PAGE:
Hamburger Kammersolisten, Quatuor Parrenin, Hamann Quartett, Quartetto di Nuova Musica, New York String Quartet & Internationales Kranichsteiner Kammerensemble, Bruno Maderna & Francis Travis
CD - 3 discs
In stock - usually despatched within 1 working day.
The 18 LPs of Earle Brown's legendary Contemporary Sound Series, now re-released by WERGO on CD (six 3-CD sets), have become a rarity in great demand. 'Earle Brown – A Life in Music – Vol. 4' is the most recent CD set in this unique series presented by WERGO.
CD 1 contains three stylistically quite different string quartets by Pierre Boulez, Giacinto Scelsi and Earle Brown himself, performed by the ensembles Quatuor Parrenin, Hamann Quartet, Quartetto di Nuova Musica, and the New York String Quartet.
CD 2 focuses on works for chamber orchestra by Iannis Xenakis, Aldo Clementi, Bo Nilsson, Wlodzimierz Kotonski, and Yuji Takahashi; apart from them, the first recording of Arnold Schoenberg's 'Drei Stücke' is outstanding as well. The works were performed by the International Kranichsteiner Kammerensemble under the direction of Bruno Maderna, the Hamburger Kammersolisten under the direction of Francis Travis, as well as the exceptional violinist Paul Zukofsky.
CD 3 presents four works premiered by the Hamburger Kammersolisten: 'Études contrapuntiques' by Milko Kelemen, 'Tropi' by Niccolò Castiglioni, 'Serenata' by Vittorio Fellegara and 'Musik für sieben Instrumente' by Isang Yun.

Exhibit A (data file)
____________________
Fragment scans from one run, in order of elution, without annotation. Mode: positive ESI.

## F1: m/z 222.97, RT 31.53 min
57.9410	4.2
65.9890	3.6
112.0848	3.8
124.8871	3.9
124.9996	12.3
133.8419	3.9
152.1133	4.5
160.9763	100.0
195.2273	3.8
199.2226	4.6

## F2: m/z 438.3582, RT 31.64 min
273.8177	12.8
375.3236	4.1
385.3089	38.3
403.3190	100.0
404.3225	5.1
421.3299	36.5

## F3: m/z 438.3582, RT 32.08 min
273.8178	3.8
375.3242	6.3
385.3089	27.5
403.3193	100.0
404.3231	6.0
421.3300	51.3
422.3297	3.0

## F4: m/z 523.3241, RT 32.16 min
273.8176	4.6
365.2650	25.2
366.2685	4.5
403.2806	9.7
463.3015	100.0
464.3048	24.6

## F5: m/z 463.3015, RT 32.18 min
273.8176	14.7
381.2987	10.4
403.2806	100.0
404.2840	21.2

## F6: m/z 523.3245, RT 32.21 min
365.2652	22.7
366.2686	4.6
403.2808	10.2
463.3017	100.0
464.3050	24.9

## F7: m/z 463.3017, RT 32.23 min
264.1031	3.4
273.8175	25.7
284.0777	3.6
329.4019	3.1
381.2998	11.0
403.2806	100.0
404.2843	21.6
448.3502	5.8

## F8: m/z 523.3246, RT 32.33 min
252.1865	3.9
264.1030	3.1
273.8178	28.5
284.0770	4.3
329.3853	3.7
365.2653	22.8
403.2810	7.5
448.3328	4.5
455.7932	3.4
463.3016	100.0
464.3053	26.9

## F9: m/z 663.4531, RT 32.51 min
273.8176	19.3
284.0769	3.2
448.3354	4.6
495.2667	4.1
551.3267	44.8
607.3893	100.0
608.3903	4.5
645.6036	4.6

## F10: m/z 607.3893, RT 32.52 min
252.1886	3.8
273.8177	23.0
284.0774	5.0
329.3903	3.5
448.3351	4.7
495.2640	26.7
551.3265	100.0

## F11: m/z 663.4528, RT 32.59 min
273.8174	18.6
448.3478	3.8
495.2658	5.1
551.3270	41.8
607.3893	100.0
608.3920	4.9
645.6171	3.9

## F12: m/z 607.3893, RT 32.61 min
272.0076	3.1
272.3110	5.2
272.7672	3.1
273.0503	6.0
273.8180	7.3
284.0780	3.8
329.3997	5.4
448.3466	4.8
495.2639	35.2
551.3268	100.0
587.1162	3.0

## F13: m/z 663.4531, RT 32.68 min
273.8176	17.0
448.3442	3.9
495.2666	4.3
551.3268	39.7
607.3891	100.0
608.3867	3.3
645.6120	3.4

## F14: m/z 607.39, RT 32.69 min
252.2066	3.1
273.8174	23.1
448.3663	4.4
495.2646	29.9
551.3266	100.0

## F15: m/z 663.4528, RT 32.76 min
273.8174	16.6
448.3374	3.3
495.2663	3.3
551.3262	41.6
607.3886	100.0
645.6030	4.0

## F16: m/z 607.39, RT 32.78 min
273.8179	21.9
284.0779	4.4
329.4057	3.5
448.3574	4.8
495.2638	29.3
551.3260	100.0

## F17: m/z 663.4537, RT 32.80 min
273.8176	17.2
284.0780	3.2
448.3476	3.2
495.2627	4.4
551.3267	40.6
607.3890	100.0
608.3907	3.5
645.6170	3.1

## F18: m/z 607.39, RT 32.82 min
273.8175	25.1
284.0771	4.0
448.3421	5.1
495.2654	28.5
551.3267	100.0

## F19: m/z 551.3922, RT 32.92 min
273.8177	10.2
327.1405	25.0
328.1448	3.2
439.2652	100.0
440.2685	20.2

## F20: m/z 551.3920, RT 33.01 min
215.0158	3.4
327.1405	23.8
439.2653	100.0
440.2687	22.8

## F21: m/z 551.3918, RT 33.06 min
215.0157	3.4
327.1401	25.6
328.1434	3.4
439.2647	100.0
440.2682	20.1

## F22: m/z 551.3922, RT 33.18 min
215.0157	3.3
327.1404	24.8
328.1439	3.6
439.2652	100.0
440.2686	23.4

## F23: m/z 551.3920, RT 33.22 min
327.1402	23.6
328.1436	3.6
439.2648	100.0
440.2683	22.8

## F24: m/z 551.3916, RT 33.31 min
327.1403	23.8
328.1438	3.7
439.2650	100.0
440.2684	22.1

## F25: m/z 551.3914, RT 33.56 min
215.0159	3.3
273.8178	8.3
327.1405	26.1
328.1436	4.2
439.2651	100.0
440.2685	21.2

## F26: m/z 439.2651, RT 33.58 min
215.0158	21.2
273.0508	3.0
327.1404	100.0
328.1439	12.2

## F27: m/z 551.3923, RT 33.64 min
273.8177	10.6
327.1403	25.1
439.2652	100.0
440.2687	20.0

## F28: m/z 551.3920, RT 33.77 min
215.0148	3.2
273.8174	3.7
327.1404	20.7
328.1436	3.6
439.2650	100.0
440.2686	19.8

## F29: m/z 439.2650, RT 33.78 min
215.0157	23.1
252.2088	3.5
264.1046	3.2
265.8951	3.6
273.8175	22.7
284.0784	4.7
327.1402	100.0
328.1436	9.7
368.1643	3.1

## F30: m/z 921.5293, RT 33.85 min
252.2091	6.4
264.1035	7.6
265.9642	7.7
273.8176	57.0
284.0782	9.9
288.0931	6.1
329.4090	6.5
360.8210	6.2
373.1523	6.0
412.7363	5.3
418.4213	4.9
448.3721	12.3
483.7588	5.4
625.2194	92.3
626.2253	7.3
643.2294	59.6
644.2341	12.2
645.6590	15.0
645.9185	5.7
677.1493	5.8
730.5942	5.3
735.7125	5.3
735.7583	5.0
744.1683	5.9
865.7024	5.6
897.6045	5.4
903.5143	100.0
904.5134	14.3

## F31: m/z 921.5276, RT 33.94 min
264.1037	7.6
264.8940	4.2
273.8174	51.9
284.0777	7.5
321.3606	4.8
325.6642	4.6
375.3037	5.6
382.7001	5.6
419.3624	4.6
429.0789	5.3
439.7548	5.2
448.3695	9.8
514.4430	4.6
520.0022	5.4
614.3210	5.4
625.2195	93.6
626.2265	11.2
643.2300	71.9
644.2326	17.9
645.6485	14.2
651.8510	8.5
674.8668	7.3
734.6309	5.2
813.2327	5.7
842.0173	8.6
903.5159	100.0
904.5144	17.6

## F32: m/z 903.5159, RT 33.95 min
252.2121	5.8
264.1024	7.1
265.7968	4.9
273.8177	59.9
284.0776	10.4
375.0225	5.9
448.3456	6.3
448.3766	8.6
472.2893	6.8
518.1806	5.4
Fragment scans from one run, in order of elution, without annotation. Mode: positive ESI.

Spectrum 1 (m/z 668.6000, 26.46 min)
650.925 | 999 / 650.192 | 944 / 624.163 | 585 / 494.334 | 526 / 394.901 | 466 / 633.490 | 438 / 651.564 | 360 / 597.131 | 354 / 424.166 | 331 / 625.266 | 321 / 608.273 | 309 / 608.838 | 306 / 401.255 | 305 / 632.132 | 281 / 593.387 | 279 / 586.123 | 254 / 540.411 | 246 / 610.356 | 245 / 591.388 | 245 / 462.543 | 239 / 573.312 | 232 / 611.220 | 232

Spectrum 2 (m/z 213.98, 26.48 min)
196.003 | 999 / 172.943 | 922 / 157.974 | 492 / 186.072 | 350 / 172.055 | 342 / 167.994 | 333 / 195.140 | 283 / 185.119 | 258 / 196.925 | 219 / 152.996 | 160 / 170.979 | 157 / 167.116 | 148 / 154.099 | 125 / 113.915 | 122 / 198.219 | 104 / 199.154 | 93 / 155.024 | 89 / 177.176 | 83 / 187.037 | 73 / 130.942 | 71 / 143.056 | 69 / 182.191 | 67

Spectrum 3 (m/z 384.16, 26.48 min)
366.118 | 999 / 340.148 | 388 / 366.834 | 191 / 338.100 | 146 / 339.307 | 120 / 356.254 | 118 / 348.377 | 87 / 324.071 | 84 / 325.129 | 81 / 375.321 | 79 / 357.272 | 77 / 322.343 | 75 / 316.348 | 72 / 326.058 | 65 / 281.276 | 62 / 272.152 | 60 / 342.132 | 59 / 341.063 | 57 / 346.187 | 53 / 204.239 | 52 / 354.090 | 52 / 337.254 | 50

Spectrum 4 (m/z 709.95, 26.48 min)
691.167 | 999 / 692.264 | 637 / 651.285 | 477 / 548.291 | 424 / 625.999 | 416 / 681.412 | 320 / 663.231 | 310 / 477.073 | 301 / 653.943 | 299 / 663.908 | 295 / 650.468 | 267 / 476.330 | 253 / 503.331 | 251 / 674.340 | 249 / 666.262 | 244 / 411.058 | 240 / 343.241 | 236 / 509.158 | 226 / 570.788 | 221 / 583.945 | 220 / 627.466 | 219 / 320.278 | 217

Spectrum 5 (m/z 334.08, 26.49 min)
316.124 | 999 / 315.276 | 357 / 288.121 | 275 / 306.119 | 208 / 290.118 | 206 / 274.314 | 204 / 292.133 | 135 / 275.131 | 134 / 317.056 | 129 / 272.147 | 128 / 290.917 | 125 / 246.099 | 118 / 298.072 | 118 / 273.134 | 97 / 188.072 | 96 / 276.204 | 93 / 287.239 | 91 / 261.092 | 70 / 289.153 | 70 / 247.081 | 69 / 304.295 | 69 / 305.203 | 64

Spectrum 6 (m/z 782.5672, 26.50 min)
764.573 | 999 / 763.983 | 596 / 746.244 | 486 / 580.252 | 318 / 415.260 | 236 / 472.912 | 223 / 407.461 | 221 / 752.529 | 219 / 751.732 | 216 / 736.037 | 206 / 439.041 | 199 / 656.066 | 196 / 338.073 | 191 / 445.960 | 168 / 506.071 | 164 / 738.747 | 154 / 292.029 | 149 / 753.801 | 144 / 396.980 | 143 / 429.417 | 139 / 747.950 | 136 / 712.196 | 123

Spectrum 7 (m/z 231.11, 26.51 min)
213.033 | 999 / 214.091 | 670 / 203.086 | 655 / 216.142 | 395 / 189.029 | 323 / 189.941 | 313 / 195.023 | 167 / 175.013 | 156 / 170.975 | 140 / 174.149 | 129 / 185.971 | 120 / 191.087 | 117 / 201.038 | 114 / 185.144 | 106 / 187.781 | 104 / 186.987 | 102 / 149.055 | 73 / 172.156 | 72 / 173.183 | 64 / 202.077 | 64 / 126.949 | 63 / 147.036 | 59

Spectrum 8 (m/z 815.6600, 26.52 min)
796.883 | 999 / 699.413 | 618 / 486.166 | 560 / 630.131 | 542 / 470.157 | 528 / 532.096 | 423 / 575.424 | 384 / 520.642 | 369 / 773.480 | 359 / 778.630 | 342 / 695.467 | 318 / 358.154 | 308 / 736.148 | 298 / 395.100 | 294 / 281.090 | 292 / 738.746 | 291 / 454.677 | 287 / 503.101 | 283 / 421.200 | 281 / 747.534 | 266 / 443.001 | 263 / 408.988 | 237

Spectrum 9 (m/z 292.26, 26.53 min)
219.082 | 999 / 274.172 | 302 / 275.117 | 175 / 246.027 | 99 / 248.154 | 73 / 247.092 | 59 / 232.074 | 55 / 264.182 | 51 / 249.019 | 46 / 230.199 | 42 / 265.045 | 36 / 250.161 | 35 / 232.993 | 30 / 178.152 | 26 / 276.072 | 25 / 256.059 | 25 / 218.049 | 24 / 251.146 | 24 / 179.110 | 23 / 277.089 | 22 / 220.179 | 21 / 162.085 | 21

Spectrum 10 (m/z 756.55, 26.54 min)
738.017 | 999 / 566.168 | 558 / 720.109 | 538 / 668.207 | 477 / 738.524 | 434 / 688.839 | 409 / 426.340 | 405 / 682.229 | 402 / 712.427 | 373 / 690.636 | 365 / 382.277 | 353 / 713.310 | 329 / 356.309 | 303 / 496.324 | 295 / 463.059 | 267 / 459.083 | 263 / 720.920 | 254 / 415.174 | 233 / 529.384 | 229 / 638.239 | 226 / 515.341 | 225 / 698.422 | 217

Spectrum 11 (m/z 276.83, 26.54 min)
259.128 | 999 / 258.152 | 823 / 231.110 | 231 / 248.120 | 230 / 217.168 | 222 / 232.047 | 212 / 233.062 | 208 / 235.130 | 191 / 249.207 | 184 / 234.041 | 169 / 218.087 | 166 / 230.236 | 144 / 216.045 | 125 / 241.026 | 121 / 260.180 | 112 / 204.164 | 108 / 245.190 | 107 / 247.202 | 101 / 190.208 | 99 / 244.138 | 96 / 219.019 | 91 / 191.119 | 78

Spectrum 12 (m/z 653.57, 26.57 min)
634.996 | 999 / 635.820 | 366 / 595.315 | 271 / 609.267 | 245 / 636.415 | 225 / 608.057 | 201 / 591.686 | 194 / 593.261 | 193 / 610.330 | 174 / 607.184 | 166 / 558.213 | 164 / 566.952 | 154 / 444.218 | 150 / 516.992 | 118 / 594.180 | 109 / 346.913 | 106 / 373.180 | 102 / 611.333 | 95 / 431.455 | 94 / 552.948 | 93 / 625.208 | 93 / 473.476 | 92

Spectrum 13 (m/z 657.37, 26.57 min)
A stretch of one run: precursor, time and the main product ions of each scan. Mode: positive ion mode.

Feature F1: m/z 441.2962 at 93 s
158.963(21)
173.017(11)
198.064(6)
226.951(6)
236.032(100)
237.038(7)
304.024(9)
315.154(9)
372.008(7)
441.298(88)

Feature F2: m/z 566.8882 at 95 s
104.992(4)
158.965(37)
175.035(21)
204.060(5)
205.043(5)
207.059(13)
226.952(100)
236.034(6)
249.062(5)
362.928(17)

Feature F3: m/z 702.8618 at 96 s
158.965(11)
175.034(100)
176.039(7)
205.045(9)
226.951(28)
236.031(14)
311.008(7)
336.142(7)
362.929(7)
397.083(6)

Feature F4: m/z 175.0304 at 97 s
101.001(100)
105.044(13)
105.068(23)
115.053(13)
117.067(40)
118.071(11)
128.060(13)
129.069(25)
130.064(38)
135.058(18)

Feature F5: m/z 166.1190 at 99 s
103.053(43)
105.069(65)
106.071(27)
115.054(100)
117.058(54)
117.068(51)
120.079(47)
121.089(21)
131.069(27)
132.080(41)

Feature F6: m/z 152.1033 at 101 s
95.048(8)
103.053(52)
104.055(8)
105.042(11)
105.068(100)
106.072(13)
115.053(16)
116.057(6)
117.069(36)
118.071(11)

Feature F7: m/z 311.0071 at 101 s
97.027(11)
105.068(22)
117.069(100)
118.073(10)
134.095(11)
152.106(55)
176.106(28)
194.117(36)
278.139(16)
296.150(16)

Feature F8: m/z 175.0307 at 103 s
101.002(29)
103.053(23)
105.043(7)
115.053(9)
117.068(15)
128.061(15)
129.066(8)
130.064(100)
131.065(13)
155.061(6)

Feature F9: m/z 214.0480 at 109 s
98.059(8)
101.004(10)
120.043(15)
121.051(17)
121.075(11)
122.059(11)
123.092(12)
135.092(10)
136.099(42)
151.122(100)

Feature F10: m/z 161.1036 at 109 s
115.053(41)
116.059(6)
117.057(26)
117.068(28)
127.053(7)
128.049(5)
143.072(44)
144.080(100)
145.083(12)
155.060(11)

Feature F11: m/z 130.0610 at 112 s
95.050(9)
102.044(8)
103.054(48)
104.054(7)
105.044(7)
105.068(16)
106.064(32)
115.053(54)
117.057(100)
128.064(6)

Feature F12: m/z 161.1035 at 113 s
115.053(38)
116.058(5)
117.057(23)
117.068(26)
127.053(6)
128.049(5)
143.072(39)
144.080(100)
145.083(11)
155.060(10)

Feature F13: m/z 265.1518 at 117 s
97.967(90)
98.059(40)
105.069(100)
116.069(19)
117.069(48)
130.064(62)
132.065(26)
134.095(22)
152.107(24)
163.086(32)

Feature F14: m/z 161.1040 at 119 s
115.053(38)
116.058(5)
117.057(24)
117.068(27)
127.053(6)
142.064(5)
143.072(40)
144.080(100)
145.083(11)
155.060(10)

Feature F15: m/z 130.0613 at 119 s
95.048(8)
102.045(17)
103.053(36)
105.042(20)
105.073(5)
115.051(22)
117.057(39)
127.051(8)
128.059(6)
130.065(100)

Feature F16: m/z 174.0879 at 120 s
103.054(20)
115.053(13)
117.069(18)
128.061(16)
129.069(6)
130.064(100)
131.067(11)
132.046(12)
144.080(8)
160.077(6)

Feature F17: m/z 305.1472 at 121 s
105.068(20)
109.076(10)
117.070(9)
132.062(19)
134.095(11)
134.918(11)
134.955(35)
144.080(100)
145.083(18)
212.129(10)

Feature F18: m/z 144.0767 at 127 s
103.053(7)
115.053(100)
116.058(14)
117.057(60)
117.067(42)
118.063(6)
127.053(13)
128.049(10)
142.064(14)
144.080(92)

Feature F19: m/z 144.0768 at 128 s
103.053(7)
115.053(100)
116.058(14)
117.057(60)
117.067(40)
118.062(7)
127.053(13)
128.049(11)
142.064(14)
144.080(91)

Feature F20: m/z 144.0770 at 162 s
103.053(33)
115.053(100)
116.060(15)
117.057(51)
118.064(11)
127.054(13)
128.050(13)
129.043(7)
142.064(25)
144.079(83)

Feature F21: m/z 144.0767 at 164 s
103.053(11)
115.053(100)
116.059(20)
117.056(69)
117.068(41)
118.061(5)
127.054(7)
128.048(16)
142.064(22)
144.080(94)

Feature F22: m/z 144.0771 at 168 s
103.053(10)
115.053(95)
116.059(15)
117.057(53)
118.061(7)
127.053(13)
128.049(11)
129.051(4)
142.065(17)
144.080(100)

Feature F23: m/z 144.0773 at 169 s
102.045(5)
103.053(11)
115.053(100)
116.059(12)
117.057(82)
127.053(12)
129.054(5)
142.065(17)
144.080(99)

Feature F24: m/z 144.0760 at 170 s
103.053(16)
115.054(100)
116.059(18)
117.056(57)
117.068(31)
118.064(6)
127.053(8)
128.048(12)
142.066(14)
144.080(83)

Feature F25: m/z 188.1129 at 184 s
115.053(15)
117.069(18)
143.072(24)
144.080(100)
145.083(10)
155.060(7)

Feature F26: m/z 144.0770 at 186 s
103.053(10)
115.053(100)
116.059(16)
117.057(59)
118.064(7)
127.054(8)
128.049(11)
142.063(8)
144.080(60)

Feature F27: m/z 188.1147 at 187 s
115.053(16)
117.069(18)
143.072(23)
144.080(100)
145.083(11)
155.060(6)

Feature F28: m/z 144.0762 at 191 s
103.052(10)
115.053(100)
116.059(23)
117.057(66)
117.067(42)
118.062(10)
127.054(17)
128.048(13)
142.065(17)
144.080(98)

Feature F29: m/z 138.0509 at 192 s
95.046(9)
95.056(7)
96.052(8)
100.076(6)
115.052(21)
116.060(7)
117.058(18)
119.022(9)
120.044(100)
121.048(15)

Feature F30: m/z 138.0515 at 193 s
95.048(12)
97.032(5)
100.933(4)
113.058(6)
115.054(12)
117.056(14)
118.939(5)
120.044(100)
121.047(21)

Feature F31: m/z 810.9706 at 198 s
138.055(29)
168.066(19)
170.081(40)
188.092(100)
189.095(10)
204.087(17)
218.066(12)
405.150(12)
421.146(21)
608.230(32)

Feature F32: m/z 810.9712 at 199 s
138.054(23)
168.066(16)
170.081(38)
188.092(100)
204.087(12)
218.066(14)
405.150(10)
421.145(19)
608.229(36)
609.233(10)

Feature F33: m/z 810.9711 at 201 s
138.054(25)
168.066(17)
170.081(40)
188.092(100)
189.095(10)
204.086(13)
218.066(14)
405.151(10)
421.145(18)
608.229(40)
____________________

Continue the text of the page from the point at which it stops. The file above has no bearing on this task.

28th December 2011
“Brown's own "String Quartet" [is] a characteristic collusion of raindrop pizzicato, smeary dissonance and bleak chromaticism...Xenakis' 'Achorripsis' is far less alarming than it first sounds, like wandering through a forest as dawn breaks to light one's way.”
The Irish Times
2nd March 2012
“The sets provide an invaluable record of how the challenging music of the time was presented when it was new, with the musicians approaching it with more concern for edginess and rather less freedom than players might choose now. It’s a time machine experience, offering transport back to a time when rebarbativeness was more fashionable than it is now.”
Click on any of the works listed above for alternative recordings.